Employee of Japanese newspaper arrested in China for 'picking quarrels'
"Picking quarrels and provoking trouble” – a controversial and vague charge for which offenders can be jailed for up to 10 years – given as the reason for detention, Nihon Keizai newspaper said
A Japanese financial newspaper confirmed to the South China Morning Post today its Chinese news assistant in Chongqing had been detained.
The authorities handed a “so-called notification of detention” to the family of the assistant, a mother-of-one who has been named as Xin Jian by her husband, on Monday afternoon,
The document named “picking quarrels and provoking trouble” – a controversial and vague charge for which offenders can be jailed for up to 10 years – as the reason for detention, the Nihon Keizai newspaper (NIKKEI) told the Post.
The newspaper issued a brief report on its website yesterday saying its Chinese assistant was taken away by local police from her apartment in Chongqing on May 13 to assist with the ongoing investigation of detained human rights lawyer Pu Zhiqiang.
Earlier this month Pu, who took part in the pro-democracy protests in 1989, was criminally detained on the same charge as the news assistant after attending a May 3 seminar marking the 25th anniversary of the Tiananmen crackdown.
His niece, together with a Beijing-based NGO worker and former journalist who was reportedly close to him, were also placed in detention.
“The only thing we can do at this moment is to confirm the facts [about the detention] … We cannot predict what charges the [mainland] authorities will press on our assistant,” the newspaper told the Post.
NIKKEI added it had yet to be officially informed about the detention by the mainland authorities.
Wang Haichun, the husband of the detained news assistant, posted his phone number and home address on Weibo after receiving the detention notification, asking microbloggers to take care of his family if he himself was detained.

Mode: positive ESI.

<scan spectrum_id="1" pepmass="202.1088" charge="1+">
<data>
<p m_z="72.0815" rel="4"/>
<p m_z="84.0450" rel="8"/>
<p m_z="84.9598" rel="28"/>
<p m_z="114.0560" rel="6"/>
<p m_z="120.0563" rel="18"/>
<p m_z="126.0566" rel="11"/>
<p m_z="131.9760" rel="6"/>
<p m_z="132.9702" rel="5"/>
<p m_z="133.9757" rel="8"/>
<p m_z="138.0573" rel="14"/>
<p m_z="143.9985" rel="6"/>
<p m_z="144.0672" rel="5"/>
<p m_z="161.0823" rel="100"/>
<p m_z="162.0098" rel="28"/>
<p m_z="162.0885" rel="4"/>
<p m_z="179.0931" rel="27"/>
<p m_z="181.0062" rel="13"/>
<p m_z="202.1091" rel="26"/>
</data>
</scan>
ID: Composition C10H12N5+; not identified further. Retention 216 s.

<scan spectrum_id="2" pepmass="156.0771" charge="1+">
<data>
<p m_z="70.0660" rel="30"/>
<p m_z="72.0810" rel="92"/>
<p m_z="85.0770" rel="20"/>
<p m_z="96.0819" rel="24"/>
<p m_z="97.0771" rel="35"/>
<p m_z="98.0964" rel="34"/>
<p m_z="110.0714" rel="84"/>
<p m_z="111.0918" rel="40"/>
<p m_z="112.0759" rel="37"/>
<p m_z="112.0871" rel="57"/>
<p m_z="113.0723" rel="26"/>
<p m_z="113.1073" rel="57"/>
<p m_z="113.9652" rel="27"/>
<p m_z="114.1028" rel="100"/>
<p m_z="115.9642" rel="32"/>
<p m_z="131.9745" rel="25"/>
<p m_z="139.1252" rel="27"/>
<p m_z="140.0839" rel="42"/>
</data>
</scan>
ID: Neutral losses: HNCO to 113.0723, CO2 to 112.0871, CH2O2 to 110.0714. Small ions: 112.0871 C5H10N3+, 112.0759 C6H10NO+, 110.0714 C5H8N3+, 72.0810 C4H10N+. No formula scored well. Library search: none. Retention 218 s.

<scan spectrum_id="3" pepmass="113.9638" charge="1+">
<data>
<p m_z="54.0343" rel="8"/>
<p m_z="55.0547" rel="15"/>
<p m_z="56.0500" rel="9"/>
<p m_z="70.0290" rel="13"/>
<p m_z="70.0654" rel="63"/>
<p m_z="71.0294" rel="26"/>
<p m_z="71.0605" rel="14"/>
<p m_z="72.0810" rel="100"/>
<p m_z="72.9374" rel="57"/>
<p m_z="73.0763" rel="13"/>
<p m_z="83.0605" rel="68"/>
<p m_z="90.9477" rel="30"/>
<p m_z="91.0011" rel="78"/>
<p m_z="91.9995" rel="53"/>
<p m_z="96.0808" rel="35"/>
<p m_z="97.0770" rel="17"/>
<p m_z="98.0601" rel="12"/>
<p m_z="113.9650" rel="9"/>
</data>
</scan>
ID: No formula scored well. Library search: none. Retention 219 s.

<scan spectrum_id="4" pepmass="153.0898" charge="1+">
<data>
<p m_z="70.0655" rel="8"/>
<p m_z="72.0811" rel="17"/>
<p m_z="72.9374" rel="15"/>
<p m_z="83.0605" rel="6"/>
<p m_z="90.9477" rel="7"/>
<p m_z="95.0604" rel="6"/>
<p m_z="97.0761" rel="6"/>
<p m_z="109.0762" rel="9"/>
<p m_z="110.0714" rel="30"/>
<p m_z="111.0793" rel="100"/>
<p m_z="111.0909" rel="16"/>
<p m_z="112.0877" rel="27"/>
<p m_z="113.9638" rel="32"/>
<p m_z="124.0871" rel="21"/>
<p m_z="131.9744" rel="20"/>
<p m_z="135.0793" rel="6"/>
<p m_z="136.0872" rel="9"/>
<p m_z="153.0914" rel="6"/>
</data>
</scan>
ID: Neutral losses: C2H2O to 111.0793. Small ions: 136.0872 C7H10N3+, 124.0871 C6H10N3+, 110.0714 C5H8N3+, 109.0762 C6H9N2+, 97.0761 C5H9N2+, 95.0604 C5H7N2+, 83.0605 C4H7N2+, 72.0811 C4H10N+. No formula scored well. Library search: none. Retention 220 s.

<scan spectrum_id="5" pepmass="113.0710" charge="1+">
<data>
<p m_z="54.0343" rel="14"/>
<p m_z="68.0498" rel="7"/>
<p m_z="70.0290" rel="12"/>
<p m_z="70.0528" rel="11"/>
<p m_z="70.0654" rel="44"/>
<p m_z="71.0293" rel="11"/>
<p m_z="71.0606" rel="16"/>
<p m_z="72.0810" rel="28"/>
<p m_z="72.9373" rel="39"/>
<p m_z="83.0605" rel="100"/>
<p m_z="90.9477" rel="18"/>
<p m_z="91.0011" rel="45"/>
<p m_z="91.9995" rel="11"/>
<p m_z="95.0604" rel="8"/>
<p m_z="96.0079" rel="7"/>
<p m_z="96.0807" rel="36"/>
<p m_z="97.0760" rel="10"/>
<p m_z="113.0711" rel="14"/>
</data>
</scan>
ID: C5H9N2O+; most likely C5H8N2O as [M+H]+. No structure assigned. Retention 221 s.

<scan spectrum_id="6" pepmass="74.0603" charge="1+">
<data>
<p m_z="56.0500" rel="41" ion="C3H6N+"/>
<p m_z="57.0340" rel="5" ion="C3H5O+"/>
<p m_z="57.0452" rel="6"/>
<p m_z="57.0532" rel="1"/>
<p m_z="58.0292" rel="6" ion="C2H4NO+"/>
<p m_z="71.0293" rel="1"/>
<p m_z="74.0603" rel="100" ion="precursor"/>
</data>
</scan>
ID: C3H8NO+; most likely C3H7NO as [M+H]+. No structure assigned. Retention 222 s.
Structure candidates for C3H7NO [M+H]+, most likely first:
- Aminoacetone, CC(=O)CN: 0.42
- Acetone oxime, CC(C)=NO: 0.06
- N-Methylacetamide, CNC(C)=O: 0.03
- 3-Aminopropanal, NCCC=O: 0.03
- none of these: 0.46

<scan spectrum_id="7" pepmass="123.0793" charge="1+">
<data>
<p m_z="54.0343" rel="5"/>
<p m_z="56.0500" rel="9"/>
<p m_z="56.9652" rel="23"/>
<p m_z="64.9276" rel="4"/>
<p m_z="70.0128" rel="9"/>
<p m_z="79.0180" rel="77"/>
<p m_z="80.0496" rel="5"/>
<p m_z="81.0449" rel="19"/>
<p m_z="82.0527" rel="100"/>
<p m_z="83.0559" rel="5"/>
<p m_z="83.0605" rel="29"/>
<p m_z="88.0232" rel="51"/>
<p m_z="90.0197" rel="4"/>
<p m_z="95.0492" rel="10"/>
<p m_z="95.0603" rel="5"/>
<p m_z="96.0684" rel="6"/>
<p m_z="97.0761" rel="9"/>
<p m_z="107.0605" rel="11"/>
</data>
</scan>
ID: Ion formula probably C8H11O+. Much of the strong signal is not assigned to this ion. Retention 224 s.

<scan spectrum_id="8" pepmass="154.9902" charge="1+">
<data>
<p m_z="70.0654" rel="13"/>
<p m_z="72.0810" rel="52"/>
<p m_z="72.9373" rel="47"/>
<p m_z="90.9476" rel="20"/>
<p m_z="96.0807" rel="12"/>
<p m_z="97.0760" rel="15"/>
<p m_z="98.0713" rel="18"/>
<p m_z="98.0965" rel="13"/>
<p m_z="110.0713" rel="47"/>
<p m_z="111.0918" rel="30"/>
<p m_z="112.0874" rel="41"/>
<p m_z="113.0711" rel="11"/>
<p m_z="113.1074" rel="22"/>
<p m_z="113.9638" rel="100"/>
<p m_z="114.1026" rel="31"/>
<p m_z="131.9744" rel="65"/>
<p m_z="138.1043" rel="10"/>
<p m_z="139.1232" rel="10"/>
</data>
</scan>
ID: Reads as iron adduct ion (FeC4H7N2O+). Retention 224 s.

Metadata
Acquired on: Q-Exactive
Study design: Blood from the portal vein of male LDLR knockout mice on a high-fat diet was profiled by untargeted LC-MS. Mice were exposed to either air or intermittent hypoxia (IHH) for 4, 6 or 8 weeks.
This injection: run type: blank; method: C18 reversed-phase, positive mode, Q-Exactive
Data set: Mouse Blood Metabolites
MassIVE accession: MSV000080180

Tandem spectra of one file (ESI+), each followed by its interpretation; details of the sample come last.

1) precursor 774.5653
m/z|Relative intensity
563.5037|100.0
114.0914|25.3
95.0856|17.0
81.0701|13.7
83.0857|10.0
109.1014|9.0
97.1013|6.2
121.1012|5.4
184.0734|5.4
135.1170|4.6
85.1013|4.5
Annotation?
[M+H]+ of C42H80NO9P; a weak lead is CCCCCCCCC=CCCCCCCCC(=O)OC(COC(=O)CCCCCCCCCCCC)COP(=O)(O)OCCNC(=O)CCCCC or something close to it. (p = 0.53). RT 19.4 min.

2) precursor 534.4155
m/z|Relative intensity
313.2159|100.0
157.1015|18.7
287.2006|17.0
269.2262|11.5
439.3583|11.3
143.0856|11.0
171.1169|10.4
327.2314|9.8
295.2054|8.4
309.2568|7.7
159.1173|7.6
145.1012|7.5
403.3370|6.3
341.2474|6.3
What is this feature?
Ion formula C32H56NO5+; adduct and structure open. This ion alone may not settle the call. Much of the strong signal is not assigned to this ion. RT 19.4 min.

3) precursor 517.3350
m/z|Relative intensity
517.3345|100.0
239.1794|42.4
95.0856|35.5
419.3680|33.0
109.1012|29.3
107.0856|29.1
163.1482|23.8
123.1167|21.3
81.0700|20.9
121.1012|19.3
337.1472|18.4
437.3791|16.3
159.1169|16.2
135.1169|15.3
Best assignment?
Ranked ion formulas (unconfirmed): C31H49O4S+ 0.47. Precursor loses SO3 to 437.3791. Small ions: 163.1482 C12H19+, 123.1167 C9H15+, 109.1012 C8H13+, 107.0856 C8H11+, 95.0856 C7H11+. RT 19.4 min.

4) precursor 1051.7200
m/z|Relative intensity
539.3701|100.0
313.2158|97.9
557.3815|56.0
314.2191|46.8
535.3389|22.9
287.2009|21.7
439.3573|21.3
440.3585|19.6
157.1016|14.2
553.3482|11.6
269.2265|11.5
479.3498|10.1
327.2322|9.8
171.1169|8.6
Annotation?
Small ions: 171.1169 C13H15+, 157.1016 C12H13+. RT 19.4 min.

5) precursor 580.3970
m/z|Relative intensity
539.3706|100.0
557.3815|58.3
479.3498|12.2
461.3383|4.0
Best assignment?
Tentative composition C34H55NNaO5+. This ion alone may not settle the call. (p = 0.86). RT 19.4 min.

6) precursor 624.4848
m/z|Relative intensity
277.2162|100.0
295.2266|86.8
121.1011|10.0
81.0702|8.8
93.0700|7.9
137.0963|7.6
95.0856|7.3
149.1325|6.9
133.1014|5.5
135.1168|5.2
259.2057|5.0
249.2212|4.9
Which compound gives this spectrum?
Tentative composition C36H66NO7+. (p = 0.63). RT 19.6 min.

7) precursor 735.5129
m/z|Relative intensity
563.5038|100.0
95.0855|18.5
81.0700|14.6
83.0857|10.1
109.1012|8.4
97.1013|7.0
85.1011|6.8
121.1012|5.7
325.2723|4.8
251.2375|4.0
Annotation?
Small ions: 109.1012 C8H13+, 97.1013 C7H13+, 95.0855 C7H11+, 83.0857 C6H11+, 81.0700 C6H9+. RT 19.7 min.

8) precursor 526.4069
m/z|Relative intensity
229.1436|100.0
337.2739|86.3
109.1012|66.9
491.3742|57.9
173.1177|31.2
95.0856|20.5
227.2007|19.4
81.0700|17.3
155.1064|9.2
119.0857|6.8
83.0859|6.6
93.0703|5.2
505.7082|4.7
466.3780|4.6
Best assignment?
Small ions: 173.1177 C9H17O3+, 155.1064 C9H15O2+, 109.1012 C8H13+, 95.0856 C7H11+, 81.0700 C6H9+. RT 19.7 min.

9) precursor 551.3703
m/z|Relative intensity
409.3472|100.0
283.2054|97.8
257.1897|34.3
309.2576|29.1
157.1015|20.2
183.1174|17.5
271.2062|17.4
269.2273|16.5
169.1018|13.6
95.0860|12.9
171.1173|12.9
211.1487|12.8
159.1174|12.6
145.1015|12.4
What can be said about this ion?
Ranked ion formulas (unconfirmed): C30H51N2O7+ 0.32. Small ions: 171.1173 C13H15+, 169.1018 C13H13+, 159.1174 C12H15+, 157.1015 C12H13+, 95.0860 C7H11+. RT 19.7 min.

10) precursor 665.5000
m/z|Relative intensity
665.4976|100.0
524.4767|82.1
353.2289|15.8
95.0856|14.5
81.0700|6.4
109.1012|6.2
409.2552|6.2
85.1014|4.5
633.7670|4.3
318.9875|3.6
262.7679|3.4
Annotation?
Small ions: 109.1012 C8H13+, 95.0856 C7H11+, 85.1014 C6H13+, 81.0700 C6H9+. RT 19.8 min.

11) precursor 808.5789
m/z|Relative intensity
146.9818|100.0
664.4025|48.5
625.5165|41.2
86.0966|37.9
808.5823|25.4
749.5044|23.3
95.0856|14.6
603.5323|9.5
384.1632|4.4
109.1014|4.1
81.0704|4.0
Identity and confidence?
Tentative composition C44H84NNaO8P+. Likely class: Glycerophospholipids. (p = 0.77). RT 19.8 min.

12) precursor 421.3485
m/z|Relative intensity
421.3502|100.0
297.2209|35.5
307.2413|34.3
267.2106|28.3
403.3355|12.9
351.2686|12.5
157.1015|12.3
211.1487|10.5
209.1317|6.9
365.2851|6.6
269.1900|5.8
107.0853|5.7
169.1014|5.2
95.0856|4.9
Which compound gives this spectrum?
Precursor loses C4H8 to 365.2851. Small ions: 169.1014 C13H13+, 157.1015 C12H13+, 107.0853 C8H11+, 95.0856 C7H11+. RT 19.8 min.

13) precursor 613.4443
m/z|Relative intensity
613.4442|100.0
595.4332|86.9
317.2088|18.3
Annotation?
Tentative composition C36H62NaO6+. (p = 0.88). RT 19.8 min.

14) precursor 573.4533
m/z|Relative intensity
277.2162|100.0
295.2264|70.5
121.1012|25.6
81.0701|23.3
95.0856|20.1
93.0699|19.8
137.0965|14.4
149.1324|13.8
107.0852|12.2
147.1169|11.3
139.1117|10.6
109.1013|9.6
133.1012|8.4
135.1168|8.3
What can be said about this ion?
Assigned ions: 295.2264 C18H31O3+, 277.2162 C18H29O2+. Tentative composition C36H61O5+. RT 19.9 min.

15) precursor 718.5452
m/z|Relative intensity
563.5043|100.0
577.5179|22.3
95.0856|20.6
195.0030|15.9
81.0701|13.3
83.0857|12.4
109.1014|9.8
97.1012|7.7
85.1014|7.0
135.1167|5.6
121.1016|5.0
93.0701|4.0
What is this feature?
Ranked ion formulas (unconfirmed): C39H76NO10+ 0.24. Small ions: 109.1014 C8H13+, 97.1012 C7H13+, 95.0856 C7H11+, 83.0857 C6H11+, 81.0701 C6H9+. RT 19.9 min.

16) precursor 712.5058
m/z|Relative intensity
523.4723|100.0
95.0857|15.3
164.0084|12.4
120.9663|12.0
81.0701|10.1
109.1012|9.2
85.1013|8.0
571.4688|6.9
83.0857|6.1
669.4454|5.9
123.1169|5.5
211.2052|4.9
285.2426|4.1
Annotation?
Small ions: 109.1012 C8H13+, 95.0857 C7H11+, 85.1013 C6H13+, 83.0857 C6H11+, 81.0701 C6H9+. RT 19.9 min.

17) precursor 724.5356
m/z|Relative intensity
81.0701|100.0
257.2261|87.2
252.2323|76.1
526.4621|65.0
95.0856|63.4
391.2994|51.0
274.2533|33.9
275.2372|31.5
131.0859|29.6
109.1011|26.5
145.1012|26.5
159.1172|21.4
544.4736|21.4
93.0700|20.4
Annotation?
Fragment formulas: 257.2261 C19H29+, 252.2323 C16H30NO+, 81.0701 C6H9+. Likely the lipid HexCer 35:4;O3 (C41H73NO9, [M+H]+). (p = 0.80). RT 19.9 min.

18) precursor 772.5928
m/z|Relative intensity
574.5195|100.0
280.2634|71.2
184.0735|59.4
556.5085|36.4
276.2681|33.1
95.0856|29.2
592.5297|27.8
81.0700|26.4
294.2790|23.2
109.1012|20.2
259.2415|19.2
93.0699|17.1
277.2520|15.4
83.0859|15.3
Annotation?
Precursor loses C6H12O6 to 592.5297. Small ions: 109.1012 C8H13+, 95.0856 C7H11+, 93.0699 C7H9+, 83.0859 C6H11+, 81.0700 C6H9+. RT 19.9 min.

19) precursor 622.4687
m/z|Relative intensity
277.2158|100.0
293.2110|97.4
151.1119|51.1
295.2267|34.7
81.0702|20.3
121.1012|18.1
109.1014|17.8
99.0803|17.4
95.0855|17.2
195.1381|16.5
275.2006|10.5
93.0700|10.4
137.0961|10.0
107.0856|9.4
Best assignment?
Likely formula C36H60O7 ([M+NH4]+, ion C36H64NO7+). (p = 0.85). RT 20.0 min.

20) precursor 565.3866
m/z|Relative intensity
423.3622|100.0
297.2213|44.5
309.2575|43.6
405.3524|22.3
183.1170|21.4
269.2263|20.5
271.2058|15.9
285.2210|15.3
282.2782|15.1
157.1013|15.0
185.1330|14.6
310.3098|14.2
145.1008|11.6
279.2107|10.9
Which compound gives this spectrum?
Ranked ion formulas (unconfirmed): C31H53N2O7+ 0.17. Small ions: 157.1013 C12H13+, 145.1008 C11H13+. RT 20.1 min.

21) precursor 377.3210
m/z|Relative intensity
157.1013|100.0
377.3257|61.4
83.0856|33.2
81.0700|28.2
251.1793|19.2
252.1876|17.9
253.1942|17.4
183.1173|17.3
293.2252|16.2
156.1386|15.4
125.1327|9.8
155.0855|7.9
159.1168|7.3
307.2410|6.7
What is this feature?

But Wang told the Post on Tuesday the authority had already “talked” to him, and he would not release further information on Xin’s detention because he feared it would “infuriate” the authorities.
“Both I and my parents-in-law are worried if she may be treated improperly there [at the detention centre],” he said.
Wang quit his job in Chongqing after Xin was taken to a detention centre in Beijing and flew to the capital. “But I could not meet her in person,” he said.
He Zhengsheng, the mainland lawyer of murdered British businessman Neil Heywood, had been hired to represent Xin, Wang added.
Two weeks into her detention, Wang wrote of a dream he had had about the release of his wife on Weibo yesterday. “We drove home in silence ... She told us how bad the meals and the TV programmes were at the detention centre as if it was not a big deal.”
Xin posted on Sina Weibo a day before her detention: “May has been a sad month to me. Since 2008, I’ve witnessed so many separations in this month ... Those who have met me in May, I hope you are safe wherever you are. Life is always unpredictable. But I believe love will never fade.”
Her Weibo account has not been updated since May 13.